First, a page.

An undocumented species of giant anaconda has been discovered by a team of scientists on location with a film crew in the remote Amazon.

University of Queensland Professor Brian Fry led a team that captured and studied several specimens of the newly named northern green anaconda. (Eunectes akaima)Baihuaeri is located in the Bameno region of the Waorani Territory in the Ecuadorian Amazon.

“Our team received a rare invitation from the Wavarani people to explore the area and take samples from the anaconda population, the largest known in existence,” Professor Fry said.

“Indigenous hunters took us on a 10-day expedition into the forest in search of these snakes, which they consider sacred.

“We paddled the canoe down the river system and were lucky enough to find several anacondas hiding in the shallows waiting for prey.

“The size of these magnificent creatures was incredible — one female anaconda we encountered was 6.3 meters long.

“Other anacondas in the area have been reported by the Wawarani people to be over 7.5 meters long and weighing around 500 kilograms.”

Professor Fry said the northern green anaconda species diverged from the southern green anaconda about 10 million years ago and differed genetically by 5.5 per cent.

“That’s pretty significant — to put it in perspective, humans are only 2 percent different from chimpanzees,” he said.

“This discovery is the highlight of my career.”

The new anaconda species was found while filming with National Geographic for their upcoming Disney+ series. Pole to Pole with Will Smithon which Professor Fry, a National Geographic Explorer, was the expedition’s scientific leader.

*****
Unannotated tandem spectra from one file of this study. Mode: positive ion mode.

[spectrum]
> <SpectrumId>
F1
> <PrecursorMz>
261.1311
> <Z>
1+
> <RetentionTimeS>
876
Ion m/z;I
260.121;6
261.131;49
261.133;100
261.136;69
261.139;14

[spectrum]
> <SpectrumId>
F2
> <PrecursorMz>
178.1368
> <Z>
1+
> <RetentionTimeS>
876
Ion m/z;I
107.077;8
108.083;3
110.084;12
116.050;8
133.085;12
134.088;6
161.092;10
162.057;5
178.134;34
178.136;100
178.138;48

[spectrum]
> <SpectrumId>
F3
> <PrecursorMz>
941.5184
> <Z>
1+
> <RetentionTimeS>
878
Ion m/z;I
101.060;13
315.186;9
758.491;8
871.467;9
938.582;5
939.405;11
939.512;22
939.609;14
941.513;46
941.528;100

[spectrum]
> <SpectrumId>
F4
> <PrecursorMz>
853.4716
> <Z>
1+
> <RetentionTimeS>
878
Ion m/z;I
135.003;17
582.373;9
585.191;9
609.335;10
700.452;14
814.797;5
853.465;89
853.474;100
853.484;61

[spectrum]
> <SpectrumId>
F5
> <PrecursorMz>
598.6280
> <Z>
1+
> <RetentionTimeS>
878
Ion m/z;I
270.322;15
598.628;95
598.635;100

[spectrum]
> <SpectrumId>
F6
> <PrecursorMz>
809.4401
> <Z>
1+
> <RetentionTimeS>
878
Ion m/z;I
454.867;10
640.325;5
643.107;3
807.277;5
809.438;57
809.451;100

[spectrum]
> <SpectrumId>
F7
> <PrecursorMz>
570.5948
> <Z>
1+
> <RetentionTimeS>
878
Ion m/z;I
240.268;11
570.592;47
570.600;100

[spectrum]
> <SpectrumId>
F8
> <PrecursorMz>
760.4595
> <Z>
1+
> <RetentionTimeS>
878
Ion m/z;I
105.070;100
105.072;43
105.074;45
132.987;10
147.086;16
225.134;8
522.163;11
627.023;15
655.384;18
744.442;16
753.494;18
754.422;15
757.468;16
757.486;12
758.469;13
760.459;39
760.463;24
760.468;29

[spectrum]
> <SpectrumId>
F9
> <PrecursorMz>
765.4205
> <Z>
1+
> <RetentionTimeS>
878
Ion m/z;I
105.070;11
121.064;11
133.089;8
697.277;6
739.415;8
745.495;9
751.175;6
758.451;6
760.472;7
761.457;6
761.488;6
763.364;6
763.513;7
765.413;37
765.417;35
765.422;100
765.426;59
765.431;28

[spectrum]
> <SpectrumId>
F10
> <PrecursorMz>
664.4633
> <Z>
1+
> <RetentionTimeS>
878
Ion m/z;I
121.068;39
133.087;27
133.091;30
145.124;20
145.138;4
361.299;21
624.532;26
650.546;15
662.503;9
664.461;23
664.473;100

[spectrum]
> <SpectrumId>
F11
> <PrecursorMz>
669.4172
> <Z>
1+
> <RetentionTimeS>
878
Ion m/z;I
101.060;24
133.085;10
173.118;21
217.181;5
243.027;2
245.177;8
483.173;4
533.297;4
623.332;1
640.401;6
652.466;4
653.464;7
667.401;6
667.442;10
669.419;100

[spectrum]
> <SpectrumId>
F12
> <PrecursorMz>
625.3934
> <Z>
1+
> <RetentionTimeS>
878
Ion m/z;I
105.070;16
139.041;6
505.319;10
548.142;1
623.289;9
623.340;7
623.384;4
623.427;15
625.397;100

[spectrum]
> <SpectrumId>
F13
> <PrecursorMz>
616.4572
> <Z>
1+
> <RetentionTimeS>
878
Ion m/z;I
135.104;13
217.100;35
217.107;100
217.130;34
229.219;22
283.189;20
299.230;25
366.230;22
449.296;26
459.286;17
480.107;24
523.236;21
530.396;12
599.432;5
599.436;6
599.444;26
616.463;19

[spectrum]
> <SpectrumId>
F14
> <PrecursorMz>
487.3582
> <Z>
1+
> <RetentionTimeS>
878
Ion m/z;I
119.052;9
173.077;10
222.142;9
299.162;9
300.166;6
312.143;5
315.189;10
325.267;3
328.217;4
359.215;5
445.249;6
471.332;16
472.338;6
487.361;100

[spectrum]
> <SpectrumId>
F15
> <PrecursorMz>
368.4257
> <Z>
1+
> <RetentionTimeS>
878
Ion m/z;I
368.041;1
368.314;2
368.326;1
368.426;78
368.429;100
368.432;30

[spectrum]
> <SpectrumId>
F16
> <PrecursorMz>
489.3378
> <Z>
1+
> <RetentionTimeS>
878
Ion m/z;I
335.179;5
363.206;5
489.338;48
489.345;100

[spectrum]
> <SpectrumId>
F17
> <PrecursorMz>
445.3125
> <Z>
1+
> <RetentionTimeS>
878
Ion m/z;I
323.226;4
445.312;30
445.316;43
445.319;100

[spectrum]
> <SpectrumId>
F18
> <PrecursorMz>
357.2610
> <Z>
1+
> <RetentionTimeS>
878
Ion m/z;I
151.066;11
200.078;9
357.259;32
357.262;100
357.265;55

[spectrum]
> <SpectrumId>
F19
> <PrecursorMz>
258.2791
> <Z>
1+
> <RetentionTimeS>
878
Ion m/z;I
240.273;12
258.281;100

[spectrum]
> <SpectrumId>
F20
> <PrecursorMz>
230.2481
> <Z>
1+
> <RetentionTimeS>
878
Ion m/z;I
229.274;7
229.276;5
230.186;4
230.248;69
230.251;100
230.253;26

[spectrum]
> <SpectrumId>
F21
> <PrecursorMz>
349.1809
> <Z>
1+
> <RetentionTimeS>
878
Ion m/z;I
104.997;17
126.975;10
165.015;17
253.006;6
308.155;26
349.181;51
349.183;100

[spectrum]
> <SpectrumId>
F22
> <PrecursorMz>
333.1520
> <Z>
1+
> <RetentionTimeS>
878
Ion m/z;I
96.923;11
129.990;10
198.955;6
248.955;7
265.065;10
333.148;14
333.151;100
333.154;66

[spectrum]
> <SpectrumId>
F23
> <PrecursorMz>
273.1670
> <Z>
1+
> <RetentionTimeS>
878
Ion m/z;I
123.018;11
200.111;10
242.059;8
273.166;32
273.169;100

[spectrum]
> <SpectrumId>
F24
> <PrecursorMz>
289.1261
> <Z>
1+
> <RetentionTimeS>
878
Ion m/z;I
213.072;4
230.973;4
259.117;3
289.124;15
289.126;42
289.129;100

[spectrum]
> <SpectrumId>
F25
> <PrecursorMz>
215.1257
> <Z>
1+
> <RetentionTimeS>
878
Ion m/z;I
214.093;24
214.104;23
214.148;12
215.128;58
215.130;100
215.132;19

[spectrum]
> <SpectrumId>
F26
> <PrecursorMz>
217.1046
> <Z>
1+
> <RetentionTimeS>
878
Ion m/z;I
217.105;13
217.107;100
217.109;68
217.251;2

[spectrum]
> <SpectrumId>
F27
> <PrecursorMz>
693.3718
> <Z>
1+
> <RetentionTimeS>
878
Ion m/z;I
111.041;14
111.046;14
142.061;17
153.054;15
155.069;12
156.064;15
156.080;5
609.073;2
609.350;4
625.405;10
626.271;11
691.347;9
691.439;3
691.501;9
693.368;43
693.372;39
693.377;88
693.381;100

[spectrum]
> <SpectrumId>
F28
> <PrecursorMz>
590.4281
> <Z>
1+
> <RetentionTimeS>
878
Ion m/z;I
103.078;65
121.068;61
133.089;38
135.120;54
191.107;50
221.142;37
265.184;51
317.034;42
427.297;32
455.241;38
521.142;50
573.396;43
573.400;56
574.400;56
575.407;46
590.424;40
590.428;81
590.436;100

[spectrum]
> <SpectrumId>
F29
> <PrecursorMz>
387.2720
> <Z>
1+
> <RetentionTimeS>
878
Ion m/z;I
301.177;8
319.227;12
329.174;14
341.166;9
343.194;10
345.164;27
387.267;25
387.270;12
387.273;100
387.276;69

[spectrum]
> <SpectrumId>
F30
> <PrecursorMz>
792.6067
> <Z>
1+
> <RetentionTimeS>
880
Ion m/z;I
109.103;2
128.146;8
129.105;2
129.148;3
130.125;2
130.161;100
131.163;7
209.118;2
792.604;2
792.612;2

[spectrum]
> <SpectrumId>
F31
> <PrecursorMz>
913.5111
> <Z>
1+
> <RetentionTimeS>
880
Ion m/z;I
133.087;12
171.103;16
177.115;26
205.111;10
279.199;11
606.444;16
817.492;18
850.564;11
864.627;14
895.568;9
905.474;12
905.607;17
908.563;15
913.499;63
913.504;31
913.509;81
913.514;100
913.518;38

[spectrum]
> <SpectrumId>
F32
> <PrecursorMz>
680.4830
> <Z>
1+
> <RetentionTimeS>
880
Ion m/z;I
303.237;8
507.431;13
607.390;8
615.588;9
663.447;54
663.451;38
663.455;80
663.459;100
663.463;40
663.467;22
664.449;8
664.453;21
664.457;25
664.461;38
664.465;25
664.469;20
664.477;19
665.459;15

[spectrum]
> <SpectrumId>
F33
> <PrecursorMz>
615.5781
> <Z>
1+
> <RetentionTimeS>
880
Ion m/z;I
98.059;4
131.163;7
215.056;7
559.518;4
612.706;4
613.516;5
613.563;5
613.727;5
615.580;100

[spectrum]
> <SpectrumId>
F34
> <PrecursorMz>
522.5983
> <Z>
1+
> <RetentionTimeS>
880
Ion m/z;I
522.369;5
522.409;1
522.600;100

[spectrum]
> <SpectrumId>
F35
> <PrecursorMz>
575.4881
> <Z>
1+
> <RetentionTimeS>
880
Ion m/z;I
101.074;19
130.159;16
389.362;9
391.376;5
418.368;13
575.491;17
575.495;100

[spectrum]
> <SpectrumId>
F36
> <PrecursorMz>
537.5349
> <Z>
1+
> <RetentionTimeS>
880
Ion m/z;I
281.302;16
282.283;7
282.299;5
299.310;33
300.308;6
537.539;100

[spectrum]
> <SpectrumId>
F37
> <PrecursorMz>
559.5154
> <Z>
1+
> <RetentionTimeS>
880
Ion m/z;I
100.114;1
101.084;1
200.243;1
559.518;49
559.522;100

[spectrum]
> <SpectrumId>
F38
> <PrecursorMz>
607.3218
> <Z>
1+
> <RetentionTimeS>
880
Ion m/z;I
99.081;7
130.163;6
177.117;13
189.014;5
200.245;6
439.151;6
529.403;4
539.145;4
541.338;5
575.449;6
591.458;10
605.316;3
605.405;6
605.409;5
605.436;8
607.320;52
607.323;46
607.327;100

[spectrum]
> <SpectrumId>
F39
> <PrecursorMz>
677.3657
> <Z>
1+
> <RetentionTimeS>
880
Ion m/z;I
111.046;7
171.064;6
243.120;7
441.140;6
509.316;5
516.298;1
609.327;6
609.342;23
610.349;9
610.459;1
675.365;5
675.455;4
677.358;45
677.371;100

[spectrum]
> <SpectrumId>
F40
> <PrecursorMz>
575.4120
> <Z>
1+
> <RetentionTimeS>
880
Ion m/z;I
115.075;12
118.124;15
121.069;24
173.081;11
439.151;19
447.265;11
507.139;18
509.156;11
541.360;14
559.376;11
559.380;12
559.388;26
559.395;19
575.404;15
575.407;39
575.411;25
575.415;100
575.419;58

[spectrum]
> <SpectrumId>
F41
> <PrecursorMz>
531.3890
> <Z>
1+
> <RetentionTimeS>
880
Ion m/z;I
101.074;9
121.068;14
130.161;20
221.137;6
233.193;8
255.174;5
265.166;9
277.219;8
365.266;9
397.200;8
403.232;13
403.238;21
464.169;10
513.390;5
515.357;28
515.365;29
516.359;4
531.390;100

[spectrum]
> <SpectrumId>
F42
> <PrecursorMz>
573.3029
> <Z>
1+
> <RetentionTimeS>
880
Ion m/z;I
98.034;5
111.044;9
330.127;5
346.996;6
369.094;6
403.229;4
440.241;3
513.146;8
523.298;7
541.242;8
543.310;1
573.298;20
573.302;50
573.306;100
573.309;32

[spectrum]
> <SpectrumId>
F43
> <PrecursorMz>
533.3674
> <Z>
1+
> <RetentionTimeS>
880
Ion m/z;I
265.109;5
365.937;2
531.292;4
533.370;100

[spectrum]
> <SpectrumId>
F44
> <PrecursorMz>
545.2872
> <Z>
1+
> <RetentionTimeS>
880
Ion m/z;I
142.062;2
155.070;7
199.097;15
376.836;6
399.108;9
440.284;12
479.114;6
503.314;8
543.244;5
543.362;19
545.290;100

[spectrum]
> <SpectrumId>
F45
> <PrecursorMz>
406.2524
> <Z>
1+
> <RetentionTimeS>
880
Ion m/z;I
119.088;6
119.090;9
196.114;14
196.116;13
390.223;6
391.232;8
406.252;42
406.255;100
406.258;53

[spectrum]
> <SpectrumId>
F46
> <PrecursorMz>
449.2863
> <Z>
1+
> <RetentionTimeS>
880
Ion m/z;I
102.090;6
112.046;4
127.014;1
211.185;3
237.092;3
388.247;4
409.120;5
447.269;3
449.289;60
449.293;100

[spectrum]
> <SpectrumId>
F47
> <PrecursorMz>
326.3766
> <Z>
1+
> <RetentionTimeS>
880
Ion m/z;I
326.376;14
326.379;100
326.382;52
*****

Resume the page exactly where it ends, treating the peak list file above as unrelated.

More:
“Our journey into the heart of the Amazon, facilitated by the invitation of the Wawrani Chief Pantibaihua, was a true cultural endeavor,” he said.

“The importance of our Waorani colleagues is recognized as co-authors on the paper.”

The scientists also compared the green anaconda’s genetics to samples collected by world-renowned anaconda expert Dr. Jesus Rivas of New Mexico Highlands University and used them as an indicator species for ecosystem health.

Professor Fry said the Amazon was facing serious environmental threats.

“Agricultural expansion has resulted in 20-31 percent habitat loss in the Amazon basin, which could affect 40 percent of its forests by 2050,” he said.

“Another growing problem is habitat degradation from land fragmentation, led by heavy metal pollution from industrial agriculture and oil extraction activities.

“Forest fires, drought and climate change are also significant threats.

“These rare anacondas, and other species that share this remote ecosystem, face significant challenges.”

Professor Fry said his next research project will focus on heavy metal pollution in the Amazon.

“It’s not just these giant snakes that are facing environmental threats, but almost all the organisms in the region,” he said.

“The discovery of a new species of anaconda is exciting, but highlights the urgent need to do more research on these endangered species and ecosystems.

“In particular, research is needed on how petrochemicals from oil spills are affecting the fertility and reproductive biology of these rare snakes and keystone species in the Amazon.”

Published in research paper. MDPI Diversity.